1972 Chevrolet C-20 Longhorn/Camper Special Build
For years now, Domonic Corradin, eXtreme Abilities owner and operator has had a dream and desire to restore his beloved 1972 Chevy C-20 Camper Special. Although Domonic is an extreme sports junkie, tremendous mentor to so many, great individual with extraordinary abilities, and very giving; he is a paraplegic with very limited income. He certainly gives more for free then he receives in any form of compensation for all he does to help others. Now is the time that those of us at the Triumph-Foundation (www.triumph-foundation.org) and many others want to pay-it-forward and help him get his truck restored. Let’s help Domonic be able to continue helping others, he needs his “Adrenalin Fix”..
From Domonic Corradin:
I grew up in a small town in western Michigan, on a 10-acre “hobby farm”. As a young kid, I spent my days feeding the horses and goats, collecting the eggs from the chicken coop, and stacking firewood for the wood stove. When I was done with my chores and school, I played any and every sport I could get my grubby, little fingers on: from baseball, track, wrestling, basketball and then soccer became my passion. I grew up around sports and later in life became identified as an extreme athlete.
My sophomore year in high school during my off-season of soccer, I was involved in a traumatic car crash coming home from a training session. I lost control of my car on an icy curve, hurling my car into a tree and crushing my spine upon impact. I spent five days in intensive care including reconstructive surgery to my back. Then, I spent another six weeks in a rehabilitation hospital; to learn how to now live life from a wheelchair. My soccer career looked to be done and life was going to be a whole different game from now on.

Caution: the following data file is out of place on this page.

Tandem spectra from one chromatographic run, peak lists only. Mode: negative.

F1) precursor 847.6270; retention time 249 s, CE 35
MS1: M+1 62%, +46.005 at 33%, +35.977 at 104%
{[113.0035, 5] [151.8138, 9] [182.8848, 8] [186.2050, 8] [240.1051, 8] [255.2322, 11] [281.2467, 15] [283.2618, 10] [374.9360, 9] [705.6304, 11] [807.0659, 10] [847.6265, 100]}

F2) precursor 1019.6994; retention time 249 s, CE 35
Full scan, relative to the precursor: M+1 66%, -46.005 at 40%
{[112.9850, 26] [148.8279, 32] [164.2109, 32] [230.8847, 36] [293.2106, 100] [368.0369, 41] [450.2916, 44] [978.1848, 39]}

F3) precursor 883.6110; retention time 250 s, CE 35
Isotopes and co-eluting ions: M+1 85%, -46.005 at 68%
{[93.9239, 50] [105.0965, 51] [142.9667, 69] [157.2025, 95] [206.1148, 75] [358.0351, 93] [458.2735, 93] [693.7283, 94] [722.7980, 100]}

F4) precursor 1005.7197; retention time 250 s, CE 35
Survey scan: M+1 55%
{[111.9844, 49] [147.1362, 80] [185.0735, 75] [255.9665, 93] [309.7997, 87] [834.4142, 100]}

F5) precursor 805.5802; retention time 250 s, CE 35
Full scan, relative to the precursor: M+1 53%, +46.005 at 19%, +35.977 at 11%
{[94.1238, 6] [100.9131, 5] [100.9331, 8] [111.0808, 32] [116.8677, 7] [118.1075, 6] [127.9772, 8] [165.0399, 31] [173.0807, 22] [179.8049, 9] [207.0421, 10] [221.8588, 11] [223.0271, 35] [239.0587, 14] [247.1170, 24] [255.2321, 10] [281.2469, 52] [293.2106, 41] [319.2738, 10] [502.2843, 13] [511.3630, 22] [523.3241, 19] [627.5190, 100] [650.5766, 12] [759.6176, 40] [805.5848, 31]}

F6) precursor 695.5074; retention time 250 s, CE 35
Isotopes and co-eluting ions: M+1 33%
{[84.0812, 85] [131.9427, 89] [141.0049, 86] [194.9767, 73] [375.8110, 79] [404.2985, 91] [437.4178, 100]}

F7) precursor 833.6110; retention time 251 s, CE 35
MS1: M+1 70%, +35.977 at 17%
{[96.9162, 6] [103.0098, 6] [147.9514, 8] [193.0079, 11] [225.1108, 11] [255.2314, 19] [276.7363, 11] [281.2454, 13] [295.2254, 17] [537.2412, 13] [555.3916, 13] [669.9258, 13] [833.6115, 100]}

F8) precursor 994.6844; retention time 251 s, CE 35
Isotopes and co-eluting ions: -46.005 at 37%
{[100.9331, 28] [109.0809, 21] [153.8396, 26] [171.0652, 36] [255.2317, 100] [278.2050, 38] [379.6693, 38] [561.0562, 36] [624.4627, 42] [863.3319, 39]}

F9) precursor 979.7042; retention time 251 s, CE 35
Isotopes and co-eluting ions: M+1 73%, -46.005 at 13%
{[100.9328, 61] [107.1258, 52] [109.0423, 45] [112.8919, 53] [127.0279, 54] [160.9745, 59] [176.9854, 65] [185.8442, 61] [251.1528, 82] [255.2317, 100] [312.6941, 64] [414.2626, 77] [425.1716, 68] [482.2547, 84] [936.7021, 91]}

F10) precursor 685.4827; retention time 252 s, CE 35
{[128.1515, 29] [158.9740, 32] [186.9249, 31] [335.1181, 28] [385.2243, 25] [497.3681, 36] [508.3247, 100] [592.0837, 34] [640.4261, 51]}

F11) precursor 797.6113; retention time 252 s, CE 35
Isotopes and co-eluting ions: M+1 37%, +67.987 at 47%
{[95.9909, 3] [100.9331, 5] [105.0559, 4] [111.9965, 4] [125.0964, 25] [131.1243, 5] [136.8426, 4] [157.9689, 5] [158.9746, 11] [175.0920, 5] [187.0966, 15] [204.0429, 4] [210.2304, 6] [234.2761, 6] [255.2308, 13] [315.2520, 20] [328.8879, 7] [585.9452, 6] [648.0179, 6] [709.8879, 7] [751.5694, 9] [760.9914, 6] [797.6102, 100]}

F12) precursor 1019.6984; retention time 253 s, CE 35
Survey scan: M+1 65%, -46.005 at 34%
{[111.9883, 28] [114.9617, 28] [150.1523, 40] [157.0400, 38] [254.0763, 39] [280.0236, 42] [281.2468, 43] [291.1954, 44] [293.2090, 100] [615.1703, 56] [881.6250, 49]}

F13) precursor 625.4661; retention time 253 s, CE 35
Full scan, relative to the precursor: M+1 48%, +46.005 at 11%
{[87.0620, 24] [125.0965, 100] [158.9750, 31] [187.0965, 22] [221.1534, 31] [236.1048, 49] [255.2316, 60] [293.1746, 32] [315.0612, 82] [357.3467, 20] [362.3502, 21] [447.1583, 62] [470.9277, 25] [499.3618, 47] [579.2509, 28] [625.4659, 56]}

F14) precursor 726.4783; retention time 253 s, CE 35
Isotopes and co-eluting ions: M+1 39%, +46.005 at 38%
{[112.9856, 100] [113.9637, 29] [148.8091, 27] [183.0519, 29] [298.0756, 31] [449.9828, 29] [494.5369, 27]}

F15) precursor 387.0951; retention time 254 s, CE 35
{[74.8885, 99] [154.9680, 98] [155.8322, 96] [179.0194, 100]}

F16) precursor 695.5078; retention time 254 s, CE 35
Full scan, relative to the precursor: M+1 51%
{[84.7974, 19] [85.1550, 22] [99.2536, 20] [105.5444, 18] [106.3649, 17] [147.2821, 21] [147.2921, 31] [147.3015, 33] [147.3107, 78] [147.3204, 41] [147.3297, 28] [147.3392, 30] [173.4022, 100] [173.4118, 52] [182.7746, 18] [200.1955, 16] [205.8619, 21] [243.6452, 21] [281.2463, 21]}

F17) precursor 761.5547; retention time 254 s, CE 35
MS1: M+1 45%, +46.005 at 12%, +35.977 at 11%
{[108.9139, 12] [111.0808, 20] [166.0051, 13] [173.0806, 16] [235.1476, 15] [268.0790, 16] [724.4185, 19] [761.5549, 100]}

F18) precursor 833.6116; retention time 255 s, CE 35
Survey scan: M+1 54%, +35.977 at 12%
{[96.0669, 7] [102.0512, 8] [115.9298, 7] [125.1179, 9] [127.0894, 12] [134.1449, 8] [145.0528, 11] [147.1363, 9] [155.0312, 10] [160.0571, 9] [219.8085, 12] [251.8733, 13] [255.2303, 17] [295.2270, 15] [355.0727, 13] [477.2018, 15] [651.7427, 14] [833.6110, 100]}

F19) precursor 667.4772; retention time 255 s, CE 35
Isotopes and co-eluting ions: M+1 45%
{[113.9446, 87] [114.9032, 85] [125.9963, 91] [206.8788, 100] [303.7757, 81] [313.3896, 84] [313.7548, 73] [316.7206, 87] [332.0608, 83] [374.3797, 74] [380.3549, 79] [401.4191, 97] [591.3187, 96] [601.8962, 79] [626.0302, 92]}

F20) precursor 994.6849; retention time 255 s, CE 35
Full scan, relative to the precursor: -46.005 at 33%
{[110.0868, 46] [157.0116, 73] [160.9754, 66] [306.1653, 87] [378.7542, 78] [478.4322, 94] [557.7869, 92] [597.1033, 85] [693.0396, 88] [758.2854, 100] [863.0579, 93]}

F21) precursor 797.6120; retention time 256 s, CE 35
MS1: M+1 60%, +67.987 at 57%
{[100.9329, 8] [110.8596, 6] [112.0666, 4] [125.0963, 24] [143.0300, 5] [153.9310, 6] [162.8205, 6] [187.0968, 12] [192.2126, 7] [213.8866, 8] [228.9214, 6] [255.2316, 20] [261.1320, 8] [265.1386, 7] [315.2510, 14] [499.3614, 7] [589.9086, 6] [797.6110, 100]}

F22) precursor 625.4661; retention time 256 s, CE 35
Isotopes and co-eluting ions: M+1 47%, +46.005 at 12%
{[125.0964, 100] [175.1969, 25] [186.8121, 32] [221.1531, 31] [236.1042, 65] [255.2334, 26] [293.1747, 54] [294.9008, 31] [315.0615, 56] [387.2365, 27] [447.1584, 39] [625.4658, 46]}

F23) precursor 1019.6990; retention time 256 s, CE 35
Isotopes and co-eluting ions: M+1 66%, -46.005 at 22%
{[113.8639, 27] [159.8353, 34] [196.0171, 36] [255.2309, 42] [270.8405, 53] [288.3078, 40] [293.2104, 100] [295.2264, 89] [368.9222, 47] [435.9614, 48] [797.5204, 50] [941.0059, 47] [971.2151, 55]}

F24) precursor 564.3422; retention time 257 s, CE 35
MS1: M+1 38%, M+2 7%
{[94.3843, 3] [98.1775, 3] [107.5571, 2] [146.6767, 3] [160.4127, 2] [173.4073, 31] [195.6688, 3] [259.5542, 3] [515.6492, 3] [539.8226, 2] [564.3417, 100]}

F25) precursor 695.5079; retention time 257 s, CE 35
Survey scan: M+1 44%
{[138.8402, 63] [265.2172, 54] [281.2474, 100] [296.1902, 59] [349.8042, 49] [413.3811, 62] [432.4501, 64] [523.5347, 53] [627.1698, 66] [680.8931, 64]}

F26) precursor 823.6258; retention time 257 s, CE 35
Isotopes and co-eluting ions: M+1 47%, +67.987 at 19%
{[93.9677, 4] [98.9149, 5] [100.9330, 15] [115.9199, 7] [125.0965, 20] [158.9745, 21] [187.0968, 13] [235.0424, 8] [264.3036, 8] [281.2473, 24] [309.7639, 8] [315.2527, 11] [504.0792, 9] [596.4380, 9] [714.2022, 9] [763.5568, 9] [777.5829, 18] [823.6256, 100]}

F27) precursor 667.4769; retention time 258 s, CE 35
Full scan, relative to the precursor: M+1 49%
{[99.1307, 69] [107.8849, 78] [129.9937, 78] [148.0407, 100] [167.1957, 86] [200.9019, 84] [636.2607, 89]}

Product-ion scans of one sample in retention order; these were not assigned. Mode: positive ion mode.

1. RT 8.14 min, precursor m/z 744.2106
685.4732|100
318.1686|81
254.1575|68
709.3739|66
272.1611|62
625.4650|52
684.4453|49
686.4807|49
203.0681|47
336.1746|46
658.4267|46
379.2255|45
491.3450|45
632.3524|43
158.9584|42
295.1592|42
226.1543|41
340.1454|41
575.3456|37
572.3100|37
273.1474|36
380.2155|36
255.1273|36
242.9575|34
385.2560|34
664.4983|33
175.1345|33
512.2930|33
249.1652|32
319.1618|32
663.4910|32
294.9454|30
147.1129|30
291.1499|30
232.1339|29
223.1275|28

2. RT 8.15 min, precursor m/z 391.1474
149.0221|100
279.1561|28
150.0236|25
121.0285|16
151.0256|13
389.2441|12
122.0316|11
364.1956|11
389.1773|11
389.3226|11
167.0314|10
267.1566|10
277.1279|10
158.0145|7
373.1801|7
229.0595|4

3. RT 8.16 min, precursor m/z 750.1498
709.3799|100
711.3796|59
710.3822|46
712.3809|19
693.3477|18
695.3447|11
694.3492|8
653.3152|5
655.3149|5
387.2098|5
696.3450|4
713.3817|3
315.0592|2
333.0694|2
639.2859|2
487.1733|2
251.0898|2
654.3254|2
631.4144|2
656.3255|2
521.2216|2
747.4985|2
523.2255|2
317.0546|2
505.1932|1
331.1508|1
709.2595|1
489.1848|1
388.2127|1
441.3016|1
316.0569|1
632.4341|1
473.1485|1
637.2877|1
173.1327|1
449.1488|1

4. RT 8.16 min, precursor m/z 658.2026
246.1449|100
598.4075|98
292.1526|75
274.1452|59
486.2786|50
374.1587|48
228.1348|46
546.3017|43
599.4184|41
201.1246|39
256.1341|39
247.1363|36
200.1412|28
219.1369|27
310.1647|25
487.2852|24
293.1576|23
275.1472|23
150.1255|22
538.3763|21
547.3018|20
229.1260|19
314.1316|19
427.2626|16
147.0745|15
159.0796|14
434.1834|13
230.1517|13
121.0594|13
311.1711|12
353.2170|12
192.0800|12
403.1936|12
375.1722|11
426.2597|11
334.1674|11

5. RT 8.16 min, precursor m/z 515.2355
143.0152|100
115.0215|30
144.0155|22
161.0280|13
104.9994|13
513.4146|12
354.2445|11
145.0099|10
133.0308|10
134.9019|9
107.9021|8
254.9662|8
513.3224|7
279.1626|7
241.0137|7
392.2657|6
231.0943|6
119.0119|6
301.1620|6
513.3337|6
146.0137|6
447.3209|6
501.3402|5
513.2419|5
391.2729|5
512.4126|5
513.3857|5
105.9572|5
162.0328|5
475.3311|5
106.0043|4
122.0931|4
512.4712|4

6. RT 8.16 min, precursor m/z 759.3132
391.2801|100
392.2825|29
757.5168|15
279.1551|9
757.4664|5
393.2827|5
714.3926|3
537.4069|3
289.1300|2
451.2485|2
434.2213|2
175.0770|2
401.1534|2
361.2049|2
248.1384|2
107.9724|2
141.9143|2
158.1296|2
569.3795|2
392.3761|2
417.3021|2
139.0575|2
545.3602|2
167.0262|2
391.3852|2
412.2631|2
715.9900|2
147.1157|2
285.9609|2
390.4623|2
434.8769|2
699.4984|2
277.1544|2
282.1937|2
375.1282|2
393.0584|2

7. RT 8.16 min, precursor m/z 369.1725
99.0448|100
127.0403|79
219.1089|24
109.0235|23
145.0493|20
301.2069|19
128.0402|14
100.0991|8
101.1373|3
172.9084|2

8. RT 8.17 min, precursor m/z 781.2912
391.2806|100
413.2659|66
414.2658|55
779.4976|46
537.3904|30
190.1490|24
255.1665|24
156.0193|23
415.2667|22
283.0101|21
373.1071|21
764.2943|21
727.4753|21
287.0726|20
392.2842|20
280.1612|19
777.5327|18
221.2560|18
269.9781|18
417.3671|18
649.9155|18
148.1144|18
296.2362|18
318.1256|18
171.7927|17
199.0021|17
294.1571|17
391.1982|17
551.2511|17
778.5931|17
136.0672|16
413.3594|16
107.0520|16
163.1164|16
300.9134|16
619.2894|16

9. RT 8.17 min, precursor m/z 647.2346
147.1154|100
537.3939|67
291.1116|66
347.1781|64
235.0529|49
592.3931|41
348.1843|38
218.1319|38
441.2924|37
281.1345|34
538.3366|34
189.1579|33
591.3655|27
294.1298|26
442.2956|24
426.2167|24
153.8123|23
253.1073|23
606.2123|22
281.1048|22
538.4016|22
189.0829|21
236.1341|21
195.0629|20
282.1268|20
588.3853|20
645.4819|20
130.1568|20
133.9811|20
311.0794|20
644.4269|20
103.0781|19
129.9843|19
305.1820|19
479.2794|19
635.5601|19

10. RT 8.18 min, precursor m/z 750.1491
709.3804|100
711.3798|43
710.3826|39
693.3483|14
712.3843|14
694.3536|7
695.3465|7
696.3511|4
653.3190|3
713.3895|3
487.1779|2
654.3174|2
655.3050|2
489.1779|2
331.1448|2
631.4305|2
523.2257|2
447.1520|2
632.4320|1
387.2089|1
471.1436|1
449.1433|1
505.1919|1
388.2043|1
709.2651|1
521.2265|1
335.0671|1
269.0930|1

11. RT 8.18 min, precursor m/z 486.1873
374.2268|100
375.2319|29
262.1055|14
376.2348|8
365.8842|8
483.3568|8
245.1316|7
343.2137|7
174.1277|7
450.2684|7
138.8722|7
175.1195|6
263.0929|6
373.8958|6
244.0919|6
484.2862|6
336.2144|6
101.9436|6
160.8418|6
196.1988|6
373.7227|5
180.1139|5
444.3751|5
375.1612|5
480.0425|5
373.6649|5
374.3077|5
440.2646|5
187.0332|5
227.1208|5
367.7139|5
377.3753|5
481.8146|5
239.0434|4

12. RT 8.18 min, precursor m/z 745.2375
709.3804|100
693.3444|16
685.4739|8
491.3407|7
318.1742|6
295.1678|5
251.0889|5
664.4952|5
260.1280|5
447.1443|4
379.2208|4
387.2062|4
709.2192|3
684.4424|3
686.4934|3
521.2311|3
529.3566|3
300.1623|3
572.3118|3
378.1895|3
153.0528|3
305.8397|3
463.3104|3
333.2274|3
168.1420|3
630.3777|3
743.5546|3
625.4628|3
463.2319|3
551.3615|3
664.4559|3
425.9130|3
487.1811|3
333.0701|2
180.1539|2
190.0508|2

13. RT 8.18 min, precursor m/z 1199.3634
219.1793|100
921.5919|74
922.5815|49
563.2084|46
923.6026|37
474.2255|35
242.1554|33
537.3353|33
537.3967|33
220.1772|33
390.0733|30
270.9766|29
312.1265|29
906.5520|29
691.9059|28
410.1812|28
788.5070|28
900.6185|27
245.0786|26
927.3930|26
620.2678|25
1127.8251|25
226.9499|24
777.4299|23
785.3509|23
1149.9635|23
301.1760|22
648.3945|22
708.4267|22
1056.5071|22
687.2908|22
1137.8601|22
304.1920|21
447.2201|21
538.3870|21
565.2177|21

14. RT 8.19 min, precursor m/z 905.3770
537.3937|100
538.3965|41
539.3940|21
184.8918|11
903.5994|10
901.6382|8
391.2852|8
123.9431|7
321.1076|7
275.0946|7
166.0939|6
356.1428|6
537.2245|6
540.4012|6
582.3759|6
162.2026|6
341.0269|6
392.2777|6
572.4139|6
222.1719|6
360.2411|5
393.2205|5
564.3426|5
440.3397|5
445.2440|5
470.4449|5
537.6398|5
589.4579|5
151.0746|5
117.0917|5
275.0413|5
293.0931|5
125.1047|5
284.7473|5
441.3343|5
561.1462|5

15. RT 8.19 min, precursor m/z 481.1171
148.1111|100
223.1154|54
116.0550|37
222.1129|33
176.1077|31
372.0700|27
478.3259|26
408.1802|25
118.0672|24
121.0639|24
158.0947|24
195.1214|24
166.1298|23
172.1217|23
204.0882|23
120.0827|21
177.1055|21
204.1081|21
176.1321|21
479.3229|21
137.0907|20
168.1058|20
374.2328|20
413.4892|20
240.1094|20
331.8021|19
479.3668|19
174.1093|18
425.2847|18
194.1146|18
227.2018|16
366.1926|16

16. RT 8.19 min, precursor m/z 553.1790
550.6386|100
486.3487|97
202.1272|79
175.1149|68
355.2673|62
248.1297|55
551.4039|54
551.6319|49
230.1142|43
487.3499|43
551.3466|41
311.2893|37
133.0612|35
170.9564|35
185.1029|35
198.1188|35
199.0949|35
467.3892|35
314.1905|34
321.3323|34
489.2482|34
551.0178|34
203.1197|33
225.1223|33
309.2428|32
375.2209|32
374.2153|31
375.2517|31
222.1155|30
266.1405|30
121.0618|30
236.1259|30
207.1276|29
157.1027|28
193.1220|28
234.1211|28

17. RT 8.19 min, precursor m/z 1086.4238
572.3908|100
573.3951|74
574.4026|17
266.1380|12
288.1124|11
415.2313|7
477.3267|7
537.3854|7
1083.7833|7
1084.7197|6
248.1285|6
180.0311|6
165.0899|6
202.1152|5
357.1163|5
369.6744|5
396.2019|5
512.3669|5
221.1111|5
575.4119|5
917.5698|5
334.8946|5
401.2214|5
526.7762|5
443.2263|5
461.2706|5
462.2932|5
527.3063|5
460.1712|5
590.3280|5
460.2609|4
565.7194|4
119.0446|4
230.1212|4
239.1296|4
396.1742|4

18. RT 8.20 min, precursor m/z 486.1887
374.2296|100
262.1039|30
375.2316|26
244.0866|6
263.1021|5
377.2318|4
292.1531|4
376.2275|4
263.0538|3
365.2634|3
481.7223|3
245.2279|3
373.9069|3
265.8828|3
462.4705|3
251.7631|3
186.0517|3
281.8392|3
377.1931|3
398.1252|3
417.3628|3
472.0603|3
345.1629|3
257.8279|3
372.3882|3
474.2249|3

Fortunately, I was visited in the hospital by 2 disabled mentors, both of whom were near the same age as me. Both were going to school and living life independently even though they were disabled like me. This, coupled with my recreational therapist being adamant about bringing me to practices and tournaments of all different wheelchair sports, gave me hope and desire to realize, I could still have the rush of competing, and I could return to the environment I loved so much.
Once I was discharged from the hospital, I began a rigorous physical therapy regiment and pushed my body harder than ever before. I had wheelchair racing in my sights and I was going to be a competitor once again. I entered my first race less than six months after my injury date, and continued racing for two years before switching to basketball during my senior year. I played one season of junior ball before going to college in Arizona and being recruited by the Phoenix Suns Wheelchair Basketball Team. I had found my home once again, just on a different type of “playing field”.
With my focus concentrating on my next game or race, I trained to be faster, stronger, and all the while making, unbeknownst to me, daily life even easier. When I was training for a 25K race transfers out of my bed and rolling up a hill in my everyday chair were that much less of as challenge. My health was better and I spent a lot less time in the hospital or even being sick, for that matter. People I’d met during my competitions became the best of friends and mentors. I was back!
Very early on in my new life, I was asked to visit other kids in the hospitals whom now faced the same daunting realization I did not all that long ago. I didn’t think I had it all figured out yet myself but, I was determined to help — however I could. I knew the difference it made to me when someone showed me that life was not over just yet, and I wanted to give that same spark to anyone and everyone. It was time for me to spread my knowledge and passion. I was going to be the one to pay-it-forward.